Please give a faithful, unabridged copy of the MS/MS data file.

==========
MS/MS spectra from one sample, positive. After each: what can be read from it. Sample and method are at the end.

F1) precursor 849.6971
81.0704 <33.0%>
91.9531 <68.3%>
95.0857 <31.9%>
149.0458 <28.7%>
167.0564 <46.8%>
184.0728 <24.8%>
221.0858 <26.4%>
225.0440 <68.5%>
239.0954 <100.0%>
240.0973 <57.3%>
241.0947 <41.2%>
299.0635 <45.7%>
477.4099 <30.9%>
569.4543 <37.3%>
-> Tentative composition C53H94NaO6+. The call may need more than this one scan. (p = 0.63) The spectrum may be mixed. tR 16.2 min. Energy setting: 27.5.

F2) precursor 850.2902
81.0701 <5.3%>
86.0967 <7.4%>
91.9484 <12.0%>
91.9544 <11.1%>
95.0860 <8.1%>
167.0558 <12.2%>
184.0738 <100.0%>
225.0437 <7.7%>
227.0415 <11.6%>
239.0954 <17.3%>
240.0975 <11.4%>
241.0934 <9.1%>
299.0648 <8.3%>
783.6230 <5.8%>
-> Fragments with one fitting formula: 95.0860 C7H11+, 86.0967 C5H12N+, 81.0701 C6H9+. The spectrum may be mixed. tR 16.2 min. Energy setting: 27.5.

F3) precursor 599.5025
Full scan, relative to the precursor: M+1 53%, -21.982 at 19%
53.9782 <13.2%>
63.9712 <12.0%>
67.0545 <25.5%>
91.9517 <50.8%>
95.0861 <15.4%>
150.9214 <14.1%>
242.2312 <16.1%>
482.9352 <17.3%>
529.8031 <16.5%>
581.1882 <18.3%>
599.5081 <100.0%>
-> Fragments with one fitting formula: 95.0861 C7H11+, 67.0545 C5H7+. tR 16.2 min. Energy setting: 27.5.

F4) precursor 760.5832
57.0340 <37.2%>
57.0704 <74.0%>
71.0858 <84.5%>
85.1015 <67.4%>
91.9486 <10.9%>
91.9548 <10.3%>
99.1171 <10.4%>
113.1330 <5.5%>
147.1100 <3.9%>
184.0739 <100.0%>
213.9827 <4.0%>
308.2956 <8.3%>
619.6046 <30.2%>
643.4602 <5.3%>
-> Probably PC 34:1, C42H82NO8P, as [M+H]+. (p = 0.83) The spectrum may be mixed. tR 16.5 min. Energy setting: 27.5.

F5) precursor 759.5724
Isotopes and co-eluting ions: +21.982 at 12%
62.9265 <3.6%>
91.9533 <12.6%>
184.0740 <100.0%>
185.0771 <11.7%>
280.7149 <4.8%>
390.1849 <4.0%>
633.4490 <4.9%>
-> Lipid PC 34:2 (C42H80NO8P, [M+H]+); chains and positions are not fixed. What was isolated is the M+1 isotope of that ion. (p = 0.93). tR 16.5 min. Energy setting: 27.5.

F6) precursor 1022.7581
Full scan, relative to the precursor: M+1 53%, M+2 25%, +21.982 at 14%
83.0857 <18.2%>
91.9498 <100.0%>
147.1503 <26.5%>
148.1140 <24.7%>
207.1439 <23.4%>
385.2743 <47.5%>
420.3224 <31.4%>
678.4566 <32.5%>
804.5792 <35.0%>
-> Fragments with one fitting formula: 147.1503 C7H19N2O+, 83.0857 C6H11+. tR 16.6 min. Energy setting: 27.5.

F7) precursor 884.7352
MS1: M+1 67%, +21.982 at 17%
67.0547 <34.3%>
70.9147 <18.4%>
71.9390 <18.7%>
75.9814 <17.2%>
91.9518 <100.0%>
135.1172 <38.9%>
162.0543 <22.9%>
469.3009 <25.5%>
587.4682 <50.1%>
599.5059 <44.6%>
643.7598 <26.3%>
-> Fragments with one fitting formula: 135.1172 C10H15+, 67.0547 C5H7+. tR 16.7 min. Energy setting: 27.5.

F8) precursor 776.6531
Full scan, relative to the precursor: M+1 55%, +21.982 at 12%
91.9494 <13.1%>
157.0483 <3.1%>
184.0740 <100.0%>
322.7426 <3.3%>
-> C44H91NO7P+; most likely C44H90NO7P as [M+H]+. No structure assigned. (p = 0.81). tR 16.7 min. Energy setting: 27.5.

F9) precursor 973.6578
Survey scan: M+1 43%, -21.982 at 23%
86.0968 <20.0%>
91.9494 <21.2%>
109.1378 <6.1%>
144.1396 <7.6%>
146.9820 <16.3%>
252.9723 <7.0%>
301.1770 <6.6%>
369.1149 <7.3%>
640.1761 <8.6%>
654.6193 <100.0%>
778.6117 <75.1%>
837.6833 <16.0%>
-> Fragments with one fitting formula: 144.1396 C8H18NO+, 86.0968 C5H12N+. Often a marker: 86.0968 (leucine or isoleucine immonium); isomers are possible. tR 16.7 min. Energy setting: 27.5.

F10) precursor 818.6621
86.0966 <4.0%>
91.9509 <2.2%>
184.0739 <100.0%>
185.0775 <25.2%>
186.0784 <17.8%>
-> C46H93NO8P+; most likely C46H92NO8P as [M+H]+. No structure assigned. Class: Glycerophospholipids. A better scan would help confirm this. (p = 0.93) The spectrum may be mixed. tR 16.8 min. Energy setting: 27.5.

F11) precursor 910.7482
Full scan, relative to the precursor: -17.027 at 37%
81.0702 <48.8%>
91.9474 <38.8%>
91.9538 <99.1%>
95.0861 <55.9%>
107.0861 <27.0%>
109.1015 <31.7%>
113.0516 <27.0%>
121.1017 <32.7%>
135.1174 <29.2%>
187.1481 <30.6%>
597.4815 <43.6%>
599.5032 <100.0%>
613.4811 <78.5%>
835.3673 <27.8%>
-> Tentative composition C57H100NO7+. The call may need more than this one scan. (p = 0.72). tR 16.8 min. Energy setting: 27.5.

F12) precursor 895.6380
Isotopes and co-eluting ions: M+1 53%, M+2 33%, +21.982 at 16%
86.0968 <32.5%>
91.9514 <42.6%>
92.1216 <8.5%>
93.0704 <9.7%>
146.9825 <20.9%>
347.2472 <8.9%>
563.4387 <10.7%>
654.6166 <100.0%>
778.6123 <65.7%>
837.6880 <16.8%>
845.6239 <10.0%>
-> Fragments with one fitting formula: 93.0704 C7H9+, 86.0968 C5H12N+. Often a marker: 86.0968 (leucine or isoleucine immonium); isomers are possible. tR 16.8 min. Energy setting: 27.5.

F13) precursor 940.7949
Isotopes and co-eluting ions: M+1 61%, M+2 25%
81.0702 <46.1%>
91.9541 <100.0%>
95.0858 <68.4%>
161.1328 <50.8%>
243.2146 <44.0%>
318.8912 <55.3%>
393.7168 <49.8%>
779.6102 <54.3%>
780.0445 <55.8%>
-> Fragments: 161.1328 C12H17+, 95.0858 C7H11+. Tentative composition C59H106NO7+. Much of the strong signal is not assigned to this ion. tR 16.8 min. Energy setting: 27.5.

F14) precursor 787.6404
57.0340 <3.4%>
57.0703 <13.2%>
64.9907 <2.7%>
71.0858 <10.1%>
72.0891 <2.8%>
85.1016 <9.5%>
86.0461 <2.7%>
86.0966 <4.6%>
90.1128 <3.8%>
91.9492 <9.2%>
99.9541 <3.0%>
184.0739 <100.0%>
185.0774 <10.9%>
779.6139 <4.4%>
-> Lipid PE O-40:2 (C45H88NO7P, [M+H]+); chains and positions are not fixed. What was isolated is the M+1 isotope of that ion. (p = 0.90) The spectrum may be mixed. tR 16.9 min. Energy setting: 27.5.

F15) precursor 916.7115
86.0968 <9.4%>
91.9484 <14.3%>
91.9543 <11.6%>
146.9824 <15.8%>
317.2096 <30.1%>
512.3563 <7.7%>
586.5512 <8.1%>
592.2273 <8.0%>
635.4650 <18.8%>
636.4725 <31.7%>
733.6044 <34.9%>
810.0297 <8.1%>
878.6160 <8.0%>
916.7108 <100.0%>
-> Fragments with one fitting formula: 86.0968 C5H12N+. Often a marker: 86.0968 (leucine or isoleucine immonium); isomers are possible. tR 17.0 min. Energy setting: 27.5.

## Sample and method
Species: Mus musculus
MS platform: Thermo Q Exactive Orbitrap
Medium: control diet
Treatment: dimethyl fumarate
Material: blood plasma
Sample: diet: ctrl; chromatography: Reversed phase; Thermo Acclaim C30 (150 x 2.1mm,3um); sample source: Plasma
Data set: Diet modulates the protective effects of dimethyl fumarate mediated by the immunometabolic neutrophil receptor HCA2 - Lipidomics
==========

MS/MS spectra from one sample, positive. After each: what can be read from it. Sample and method are at the end.

F1) precursor 849.6971
81.0704 <33.0%>
91.9531 <68.3%>
95.0857 <31.9%>
149.0458 <28.7%>
167.0564 <46.8%>
184.0728 <24.8%>
221.0858 <26.4%>
225.0440 <68.5%>
239.0954 <100.0%>
240.0973 <57.3%>
241.0947 <41.2%>
299.0635 <45.7%>
477.4099 <30.9%>
569.4543 <37.3%>
-> Tentative composition C53H94NaO6+. The call may need more than this one scan. (p = 0.63) The spectrum may be mixed. tR 16.2 min. Energy setting: 27.5.

F2) precursor 850.2902
81.0701 <5.3%>
86.0967 <7.4%>
91.9484 <12.0%>
91.9544 <11.1%>
95.0860 <8.1%>
167.0558 <12.2%>
184.0738 <100.0%>
225.0437 <7.7%>
227.0415 <11.6%>
239.0954 <17.3%>
240.0975 <11.4%>
241.0934 <9.1%>
299.0648 <8.3%>
783.6230 <5.8%>
-> Fragments with one fitting formula: 95.0860 C7H11+, 86.0967 C5H12N+, 81.0701 C6H9+. The spectrum may be mixed. tR 16.2 min. Energy setting: 27.5.

F3) precursor 599.5025
Full scan, relative to the precursor: M+1 53%, -21.982 at 19%
53.9782 <13.2%>
63.9712 <12.0%>
67.0545 <25.5%>
91.9517 <50.8%>
95.0861 <15.4%>
150.9214 <14.1%>
242.2312 <16.1%>
482.9352 <17.3%>
529.8031 <16.5%>
581.1882 <18.3%>
599.5081 <100.0%>
-> Fragments with one fitting formula: 95.0861 C7H11+, 67.0545 C5H7+. tR 16.2 min. Energy setting: 27.5.

F4) precursor 760.5832
57.0340 <37.2%>
57.0704 <74.0%>
71.0858 <84.5%>
85.1015 <67.4%>
91.9486 <10.9%>
91.9548 <10.3%>
99.1171 <10.4%>
113.1330 <5.5%>
147.1100 <3.9%>
184.0739 <100.0%>
213.9827 <4.0%>
308.2956 <8.3%>
619.6046 <30.2%>
643.4602 <5.3%>
-> Probably PC 34:1, C42H82NO8P, as [M+H]+. (p = 0.83) The spectrum may be mixed. tR 16.5 min. Energy setting: 27.5.

F5) precursor 759.5724
Isotopes and co-eluting ions: +21.982 at 12%
62.9265 <3.6%>
91.9533 <12.6%>
184.0740 <100.0%>
185.0771 <11.7%>
280.7149 <4.8%>
390.1849 <4.0%>
633.4490 <4.9%>
-> Lipid PC 34:2 (C42H80NO8P, [M+H]+); chains and positions are not fixed. What was isolated is the M+1 isotope of that ion. (p = 0.93). tR 16.5 min. Energy setting: 27.5.

F6) precursor 1022.7581
Full scan, relative to the precursor: M+1 53%, M+2 25%, +21.982 at 14%
83.0857 <18.2%>
91.9498 <100.0%>
147.1503 <26.5%>
148.1140 <24.7%>
207.1439 <23.4%>
385.2743 <47.5%>
420.3224 <31.4%>
678.4566 <32.5%>
804.5792 <35.0%>
-> Fragments with one fitting formula: 147.1503 C7H19N2O+, 83.0857 C6H11+. tR 16.6 min. Energy setting: 27.5.

F7) precursor 884.7352
MS1: M+1 67%, +21.982 at 17%
67.0547 <34.3%>
70.9147 <18.4%>
71.9390 <18.7%>
75.9814 <17.2%>
91.9518 <100.0%>
135.1172 <38.9%>
162.0543 <22.9%>
469.3009 <25.5%>
587.4682 <50.1%>
599.5059 <44.6%>
643.7598 <26.3%>
-> Fragments with one fitting formula: 135.1172 C10H15+, 67.0547 C5H7+. tR 16.7 min. Energy setting: 27.5.

F8) precursor 776.6531
Full scan, relative to the precursor: M+1 55%, +21.982 at 12%
91.9494 <13.1%>
157.0483 <3.1%>
184.0740 <100.0%>
322.7426 <3.3%>
-> C44H91NO7P+; most likely C44H90NO7P as [M+H]+. No structure assigned. (p = 0.81). tR 16.7 min. Energy setting: 27.5.

F9) precursor 973.6578
Survey scan: M+1 43%, -21.982 at 23%
86.0968 <20.0%>
91.9494 <21.2%>
109.1378 <6.1%>
144.1396 <7.6%>
146.9820 <16.3%>
252.9723 <7.0%>
301.1770 <6.6%>
369.1149 <7.3%>
640.1761 <8.6%>
654.6193 <100.0%>
778.6117 <75.1%>
837.6833 <16.0%>
-> Fragments with one fitting formula: 144.1396 C8H18NO+, 86.0968 C5H12N+. Often a marker: 86.0968 (leucine or isoleucine immonium); isomers are possible. tR 16.7 min. Energy setting: 27.5.

F10) precursor 818.6621
86.0966 <4.0%>
91.9509 <2.2%>
184.0739 <100.0%>
185.0775 <25.2%>
186.0784 <17.8%>
-> C46H93NO8P+; most likely C46H92NO8P as [M+H]+. No structure assigned. Class: Glycerophospholipids. A better scan would help confirm this. (p = 0.93) The spectrum may be mixed. tR 16.8 min. Energy setting: 27.5.

F11) precursor 910.7482
Full scan, relative to the precursor: -17.027 at 37%
81.0702 <48.8%>
91.9474 <38.8%>
91.9538 <99.1%>
95.0861 <55.9%>
107.0861 <27.0%>
109.1015 <31.7%>
113.0516 <27.0%>
121.1017 <32.7%>
135.1174 <29.2%>
187.1481 <30.6%>
597.4815 <43.6%>
599.5032 <100.0%>
613.4811 <78.5%>
835.3673 <27.8%>
-> Tentative composition C57H100NO7+. The call may need more than this one scan. (p = 0.72). tR 16.8 min. Energy setting: 27.5.

F12) precursor 895.6380
Isotopes and co-eluting ions: M+1 53%, M+2 33%, +21.982 at 16%
86.0968 <32.5%>
91.9514 <42.6%>
92.1216 <8.5%>
93.0704 <9.7%>
146.9825 <20.9%>
347.2472 <8.9%>
563.4387 <10.7%>
654.6166 <100.0%>
778.6123 <65.7%>
837.6880 <16.8%>
845.6239 <10.0%>
-> Fragments with one fitting formula: 93.0704 C7H9+, 86.0968 C5H12N+. Often a marker: 86.0968 (leucine or isoleucine immonium); isomers are possible. tR 16.8 min. Energy setting: 27.5.

F13) precursor 940.7949
Isotopes and co-eluting ions: M+1 61%, M+2 25%
81.0702 <46.1%>
91.9541 <100.0%>
95.0858 <68.4%>
161.1328 <50.8%>
243.2146 <44.0%>
318.8912 <55.3%>
393.7168 <49.8%>
779.6102 <54.3%>
780.0445 <55.8%>
-> Fragments: 161.1328 C12H17+, 95.0858 C7H11+. Tentative composition C59H106NO7+. Much of the strong signal is not assigned to this ion. tR 16.8 min. Energy setting: 27.5.

F14) precursor 787.6404
57.0340 <3.4%>
57.0703 <13.2%>
64.9907 <2.7%>
71.0858 <10.1%>
72.0891 <2.8%>
85.1016 <9.5%>
86.0461 <2.7%>
86.0966 <4.6%>
90.1128 <3.8%>
91.9492 <9.2%>
99.9541 <3.0%>
184.0739 <100.0%>
185.0774 <10.9%>
779.6139 <4.4%>
-> Lipid PE O-40:2 (C45H88NO7P, [M+H]+); chains and positions are not fixed. What was isolated is the M+1 isotope of that ion. (p = 0.90) The spectrum may be mixed. tR 16.9 min. Energy setting: 27.5.

F15) precursor 916.7115
86.0968 <9.4%>
91.9484 <14.3%>
91.9543 <11.6%>
146.9824 <15.8%>
317.2096 <30.1%>
512.3563 <7.7%>
586.5512 <8.1%>
592.2273 <8.0%>
635.4650 <18.8%>
636.4725 <31.7%>
733.6044 <34.9%>
810.0297 <8.1%>
878.6160 <8.0%>
916.7108 <100.0%>
-> Fragments with one fitting formula: 86.0968 C5H12N+. Often a marker: 86.0968 (leucine or isoleucine immonium); isomers are possible. tR 17.0 min. Energy setting: 27.5.

## Sample and method
Species: Mus musculus
MS platform: Thermo Q Exactive Orbitrap
Medium: control diet
Treatment: dimethyl fumarate
Material: blood plasma
Sample: diet: ctrl; chromatography: Reversed phase; Thermo Acclaim C30 (150 x 2.1mm,3um); sample source: Plasma
Data set: Diet modulates the protective effects of dimethyl fumarate mediated by the immunometabolic neutrophil receptor HCA2 - Lipidomics